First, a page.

I cranked up the ole Whiz-Bang apple grinder yesterday and yes, by golly, it is in fact a whiz-bang. It makes short work of grinding up enough apple to make a batch of cider/juice. I'm glad I made the pusher stick before trying this rig. It worked perfectly. Just the right size to poke the apples down into the throat of the garbage disposal that does the grinding. The electric motor seems to have more than enough horsepower for the job. I only made a little more than a gallon but it only took a couple of minutes to grind them up. Two minor drawbacks to the operation, however. First, the stuff coming out of the chute looks and feels just like puke. Thank goodness it smells like apple juice or that project would have been over before it even started. Second, it's a little tough to get the inside of the disposal clean after the grinding operation. Pouring water through it after hosing it down well with the sprayer seems to work.
The press worked fairly well. There is no swivel on the end of the screw, so everything wants to walk around a bit when you crank down on it. Nothing serious but a swivel like on the end of a C-clamp would be a nice touch. Also it needs some casters on it. I welded some nuts on the channel iron legs for adjusting screws but dragging it across the floor is like fingernails on the chalkboard. Some locking casters would make it easier to move and eliminate the screech factor. The nuts for the adjusters are 1/2-13 thread. I might get lucky and find some cheapies at Harbor Freight with that thread.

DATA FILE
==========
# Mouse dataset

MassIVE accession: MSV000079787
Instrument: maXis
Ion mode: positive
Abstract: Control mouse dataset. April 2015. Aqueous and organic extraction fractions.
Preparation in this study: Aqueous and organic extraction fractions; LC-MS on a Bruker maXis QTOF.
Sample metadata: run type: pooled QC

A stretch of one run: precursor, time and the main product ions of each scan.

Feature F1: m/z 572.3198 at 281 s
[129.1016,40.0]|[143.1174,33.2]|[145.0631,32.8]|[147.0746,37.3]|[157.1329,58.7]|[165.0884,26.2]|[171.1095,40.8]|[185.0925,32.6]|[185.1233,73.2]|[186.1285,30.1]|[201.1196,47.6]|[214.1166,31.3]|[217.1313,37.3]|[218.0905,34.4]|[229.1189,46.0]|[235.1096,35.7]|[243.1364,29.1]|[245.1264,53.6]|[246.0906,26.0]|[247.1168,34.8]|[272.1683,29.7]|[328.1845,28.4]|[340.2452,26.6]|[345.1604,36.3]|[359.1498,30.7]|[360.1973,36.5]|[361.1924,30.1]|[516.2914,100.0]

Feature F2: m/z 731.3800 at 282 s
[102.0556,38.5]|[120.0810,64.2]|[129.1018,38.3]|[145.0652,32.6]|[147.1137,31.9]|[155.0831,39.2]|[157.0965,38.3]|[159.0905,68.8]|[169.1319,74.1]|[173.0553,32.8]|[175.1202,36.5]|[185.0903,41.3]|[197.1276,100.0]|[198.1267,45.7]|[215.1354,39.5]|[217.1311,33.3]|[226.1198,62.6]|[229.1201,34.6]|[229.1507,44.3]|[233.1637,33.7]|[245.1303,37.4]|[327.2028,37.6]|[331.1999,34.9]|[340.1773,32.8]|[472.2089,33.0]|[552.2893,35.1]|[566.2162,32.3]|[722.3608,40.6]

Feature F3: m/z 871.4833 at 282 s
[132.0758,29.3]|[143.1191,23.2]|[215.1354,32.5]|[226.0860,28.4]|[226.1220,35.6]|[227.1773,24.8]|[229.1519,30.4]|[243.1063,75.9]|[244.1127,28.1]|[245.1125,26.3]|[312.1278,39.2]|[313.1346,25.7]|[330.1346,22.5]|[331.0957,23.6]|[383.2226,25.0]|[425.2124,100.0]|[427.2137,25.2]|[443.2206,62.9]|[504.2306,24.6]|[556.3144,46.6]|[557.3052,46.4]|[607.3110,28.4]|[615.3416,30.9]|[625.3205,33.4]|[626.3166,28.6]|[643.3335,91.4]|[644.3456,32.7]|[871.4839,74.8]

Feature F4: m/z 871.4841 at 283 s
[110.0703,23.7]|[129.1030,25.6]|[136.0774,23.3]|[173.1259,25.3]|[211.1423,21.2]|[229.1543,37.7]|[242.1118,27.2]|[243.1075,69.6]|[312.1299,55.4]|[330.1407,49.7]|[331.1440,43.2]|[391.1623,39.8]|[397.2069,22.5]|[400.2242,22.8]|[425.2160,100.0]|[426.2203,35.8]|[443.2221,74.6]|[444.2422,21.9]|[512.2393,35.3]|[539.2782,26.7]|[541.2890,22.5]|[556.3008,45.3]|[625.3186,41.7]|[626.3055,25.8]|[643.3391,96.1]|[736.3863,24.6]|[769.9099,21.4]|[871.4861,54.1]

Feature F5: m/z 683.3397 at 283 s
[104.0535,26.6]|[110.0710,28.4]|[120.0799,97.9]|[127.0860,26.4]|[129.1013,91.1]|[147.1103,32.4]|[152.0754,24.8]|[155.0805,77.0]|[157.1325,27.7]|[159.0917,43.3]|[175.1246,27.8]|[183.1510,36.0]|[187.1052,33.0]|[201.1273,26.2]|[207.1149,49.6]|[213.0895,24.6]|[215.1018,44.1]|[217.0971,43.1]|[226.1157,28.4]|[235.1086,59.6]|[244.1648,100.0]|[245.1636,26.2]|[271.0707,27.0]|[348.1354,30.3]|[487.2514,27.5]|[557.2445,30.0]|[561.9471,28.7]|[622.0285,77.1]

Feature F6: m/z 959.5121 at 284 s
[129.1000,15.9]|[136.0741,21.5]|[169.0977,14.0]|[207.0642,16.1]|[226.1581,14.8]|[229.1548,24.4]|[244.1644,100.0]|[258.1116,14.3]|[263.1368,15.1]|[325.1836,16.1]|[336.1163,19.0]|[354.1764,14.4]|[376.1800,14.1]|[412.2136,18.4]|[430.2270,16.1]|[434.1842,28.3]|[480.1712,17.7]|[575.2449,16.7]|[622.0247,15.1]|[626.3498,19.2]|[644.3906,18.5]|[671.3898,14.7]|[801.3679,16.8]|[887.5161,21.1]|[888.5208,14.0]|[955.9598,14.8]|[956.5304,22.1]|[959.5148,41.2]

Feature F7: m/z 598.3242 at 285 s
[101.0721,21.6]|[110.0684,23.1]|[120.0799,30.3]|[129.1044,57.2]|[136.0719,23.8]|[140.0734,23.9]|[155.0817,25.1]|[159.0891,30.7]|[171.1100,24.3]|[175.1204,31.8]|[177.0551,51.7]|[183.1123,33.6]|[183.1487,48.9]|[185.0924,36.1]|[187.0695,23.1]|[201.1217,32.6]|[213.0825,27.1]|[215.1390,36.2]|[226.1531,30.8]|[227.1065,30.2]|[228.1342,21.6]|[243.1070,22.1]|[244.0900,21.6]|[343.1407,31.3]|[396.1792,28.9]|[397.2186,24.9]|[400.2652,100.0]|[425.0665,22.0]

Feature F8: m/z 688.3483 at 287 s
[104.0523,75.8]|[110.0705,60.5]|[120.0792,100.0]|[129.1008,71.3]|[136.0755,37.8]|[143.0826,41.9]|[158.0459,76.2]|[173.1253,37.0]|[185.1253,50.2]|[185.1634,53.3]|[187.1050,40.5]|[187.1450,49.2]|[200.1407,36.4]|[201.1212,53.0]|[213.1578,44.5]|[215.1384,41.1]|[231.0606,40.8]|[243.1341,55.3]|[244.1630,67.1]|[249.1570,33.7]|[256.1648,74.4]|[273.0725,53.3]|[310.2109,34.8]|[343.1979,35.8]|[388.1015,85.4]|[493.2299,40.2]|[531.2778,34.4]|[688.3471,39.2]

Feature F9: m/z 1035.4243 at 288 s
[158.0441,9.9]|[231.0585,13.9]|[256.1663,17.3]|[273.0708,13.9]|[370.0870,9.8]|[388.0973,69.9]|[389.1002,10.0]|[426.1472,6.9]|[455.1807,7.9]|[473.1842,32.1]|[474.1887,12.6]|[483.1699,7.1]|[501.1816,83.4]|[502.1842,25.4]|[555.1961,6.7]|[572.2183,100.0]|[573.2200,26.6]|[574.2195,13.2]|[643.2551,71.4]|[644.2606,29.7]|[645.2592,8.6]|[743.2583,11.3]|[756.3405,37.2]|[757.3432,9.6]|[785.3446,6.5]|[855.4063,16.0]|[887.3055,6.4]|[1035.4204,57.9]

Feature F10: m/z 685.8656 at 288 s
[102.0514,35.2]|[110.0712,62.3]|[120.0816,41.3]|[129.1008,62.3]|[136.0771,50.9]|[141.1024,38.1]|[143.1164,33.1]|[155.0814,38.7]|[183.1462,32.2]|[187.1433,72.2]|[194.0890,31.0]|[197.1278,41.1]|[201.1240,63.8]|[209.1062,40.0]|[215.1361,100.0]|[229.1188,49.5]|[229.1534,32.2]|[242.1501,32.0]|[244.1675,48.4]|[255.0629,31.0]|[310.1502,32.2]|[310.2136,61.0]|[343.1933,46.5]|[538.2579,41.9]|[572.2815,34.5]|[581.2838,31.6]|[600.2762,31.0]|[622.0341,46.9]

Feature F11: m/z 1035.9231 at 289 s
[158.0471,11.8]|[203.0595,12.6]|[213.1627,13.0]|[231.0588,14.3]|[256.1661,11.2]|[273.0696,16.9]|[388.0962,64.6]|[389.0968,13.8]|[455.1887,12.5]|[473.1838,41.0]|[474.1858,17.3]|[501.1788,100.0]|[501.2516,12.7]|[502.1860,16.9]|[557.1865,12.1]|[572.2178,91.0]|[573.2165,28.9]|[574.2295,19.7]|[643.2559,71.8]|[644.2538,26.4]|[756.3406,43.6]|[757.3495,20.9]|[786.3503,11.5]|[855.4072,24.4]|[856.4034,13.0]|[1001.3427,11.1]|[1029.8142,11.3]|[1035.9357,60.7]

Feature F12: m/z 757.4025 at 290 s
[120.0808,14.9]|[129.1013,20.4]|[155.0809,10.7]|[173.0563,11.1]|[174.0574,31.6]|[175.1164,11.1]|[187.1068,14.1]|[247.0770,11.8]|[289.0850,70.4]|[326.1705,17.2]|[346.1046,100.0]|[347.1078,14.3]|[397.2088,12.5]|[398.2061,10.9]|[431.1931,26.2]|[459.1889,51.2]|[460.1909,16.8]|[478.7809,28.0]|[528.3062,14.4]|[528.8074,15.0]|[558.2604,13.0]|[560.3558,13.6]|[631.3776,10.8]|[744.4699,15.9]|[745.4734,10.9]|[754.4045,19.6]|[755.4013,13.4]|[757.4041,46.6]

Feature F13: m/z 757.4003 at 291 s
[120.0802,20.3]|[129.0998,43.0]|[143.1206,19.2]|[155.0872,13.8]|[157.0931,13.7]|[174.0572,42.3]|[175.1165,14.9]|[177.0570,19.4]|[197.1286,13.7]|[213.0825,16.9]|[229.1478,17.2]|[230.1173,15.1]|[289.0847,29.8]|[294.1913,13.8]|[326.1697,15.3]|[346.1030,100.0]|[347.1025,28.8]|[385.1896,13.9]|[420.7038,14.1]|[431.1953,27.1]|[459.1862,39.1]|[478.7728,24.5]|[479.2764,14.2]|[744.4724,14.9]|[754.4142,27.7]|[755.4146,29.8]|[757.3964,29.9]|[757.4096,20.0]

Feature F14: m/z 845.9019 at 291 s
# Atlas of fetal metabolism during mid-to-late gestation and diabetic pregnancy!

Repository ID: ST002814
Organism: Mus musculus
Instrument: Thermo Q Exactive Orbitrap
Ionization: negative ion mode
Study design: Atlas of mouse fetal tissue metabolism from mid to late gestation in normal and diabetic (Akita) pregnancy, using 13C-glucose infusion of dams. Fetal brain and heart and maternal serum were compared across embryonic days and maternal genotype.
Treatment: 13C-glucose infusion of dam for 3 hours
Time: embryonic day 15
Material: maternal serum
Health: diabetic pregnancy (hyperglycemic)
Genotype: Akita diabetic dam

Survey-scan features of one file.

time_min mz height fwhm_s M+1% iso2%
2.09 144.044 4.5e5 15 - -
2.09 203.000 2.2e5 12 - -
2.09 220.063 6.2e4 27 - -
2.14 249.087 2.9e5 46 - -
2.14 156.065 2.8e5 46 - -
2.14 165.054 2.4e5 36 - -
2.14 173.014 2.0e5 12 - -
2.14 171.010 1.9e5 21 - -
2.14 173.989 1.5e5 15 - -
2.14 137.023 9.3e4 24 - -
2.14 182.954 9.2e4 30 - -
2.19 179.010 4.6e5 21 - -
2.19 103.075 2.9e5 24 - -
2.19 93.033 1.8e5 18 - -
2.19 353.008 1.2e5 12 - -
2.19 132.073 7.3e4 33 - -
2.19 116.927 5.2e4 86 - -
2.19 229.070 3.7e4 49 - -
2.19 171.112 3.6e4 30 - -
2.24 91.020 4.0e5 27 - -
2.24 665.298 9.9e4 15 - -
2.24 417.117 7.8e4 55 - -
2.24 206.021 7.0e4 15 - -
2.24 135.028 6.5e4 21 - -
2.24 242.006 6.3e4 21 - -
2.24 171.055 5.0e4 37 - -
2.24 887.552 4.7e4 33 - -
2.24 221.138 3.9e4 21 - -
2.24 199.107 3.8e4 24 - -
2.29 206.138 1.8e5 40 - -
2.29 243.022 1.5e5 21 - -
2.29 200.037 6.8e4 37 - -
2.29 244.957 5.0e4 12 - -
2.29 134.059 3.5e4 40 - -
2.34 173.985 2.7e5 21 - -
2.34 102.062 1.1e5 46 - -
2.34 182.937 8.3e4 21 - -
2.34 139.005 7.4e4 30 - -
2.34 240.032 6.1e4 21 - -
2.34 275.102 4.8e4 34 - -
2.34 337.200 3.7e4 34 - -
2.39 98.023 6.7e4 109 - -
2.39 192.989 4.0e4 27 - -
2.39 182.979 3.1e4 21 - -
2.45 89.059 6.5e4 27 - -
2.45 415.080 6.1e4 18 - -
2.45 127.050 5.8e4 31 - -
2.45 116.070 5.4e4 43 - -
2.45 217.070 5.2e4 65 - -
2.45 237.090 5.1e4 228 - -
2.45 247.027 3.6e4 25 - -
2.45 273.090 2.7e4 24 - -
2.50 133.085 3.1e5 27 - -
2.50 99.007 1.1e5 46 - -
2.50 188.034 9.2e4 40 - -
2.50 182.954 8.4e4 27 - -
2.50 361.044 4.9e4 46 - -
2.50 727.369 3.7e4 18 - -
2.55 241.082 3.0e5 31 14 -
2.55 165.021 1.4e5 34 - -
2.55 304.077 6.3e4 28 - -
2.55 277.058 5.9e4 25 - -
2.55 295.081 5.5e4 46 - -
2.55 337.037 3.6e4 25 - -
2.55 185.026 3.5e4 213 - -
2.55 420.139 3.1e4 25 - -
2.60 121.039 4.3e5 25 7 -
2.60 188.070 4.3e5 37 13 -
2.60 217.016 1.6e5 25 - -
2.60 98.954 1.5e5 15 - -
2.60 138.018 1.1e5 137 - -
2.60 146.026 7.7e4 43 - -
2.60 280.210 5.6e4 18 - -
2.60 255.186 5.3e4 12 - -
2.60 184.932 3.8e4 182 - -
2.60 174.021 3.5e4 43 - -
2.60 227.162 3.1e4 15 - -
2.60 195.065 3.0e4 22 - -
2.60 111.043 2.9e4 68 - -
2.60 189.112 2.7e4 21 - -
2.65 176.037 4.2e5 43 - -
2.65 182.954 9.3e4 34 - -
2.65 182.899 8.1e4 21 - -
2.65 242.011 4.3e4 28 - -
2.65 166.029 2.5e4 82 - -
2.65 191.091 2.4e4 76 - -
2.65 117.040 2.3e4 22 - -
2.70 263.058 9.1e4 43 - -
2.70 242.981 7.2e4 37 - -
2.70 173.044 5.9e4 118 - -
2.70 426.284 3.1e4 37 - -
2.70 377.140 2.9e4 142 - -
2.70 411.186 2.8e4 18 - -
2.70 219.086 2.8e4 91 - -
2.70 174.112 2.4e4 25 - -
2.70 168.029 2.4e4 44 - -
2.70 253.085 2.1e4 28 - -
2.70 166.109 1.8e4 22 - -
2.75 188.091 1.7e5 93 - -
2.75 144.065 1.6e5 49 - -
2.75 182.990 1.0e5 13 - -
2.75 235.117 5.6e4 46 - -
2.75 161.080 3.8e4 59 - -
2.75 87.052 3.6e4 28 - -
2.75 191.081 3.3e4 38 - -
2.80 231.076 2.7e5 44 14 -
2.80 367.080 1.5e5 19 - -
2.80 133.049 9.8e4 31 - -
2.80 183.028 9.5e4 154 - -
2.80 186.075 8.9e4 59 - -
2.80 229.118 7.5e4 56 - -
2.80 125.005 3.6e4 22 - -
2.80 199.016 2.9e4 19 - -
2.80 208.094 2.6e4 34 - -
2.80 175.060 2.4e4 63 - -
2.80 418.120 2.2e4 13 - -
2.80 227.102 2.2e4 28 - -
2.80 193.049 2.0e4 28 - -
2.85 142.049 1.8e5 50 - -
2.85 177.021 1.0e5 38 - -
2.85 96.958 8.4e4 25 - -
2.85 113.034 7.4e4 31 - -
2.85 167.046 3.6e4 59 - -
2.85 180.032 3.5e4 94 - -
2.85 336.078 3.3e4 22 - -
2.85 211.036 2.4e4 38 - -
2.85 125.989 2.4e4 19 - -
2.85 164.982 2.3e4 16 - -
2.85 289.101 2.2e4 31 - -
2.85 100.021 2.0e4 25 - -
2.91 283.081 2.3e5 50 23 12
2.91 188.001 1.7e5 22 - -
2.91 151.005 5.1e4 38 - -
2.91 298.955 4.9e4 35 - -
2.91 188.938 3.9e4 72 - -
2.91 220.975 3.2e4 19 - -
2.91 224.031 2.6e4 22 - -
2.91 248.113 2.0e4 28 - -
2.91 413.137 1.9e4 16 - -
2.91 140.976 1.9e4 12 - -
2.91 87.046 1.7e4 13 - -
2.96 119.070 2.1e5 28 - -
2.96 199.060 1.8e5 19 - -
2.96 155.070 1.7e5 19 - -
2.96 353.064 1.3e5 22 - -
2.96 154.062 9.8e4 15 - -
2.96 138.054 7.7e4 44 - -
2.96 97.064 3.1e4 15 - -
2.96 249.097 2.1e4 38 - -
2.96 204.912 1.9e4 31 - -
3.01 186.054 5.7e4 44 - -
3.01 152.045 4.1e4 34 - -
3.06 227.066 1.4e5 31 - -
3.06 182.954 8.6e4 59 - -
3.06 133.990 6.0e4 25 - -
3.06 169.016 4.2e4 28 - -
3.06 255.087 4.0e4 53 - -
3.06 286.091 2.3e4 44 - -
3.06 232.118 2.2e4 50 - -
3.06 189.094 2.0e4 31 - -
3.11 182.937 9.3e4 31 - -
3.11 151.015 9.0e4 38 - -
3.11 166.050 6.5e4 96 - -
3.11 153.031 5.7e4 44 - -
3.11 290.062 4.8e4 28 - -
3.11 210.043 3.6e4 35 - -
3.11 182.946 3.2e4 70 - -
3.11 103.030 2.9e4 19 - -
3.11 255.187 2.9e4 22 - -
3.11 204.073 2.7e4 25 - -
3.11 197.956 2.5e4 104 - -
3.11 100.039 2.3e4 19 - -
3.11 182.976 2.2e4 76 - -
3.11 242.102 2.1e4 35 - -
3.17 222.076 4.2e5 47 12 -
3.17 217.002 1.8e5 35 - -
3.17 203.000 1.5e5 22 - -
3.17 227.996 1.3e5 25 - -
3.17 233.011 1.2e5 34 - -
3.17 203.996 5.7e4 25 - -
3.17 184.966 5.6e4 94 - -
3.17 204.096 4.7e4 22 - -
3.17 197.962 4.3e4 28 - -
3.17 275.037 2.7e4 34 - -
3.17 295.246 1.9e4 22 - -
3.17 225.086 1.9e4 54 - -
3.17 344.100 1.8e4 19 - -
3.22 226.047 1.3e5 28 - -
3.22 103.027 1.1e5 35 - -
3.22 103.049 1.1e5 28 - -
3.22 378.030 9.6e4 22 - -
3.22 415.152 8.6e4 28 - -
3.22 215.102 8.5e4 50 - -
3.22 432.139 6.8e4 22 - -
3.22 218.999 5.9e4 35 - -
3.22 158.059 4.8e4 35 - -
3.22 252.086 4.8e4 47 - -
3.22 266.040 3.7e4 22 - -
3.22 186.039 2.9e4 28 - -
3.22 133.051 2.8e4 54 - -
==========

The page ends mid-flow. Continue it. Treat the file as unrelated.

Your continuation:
The apple juice/cider tastes real good. Just sweet enough but with a little tang to it. I'm a little confused with the terminology of cider. The stuff I've bought in the past, I thought, was just apple juice like I made today but without all the filtration and pasteurization. Keep it in a cool place and it'll naturally ferment a little to develop a little bite to it. To others, cider is almost synonymous with wine which some call Apple Jack. Apple Jack was made in the past by freezing the fermented cider and removing the slush on top to increase the potency. Then there's apple brandy, and calvados, a fancy-ass brandy, both of which require distillation. I'm going to take a shot at making some apple wine, meaning I'm going to follow the same basic steps as I did with the peach wine. We'll see how it goes. I'm still not sure exactly what I'm doing, but this isn't the first time I've found myself in that situation.
I've got another variety of apples and peaches to try out. I'll make a batch of each and see what I like best. Might be, all of this will be for naught but I'm enjoying myself, so what the hell. Better than letting the fruit rot on the ground.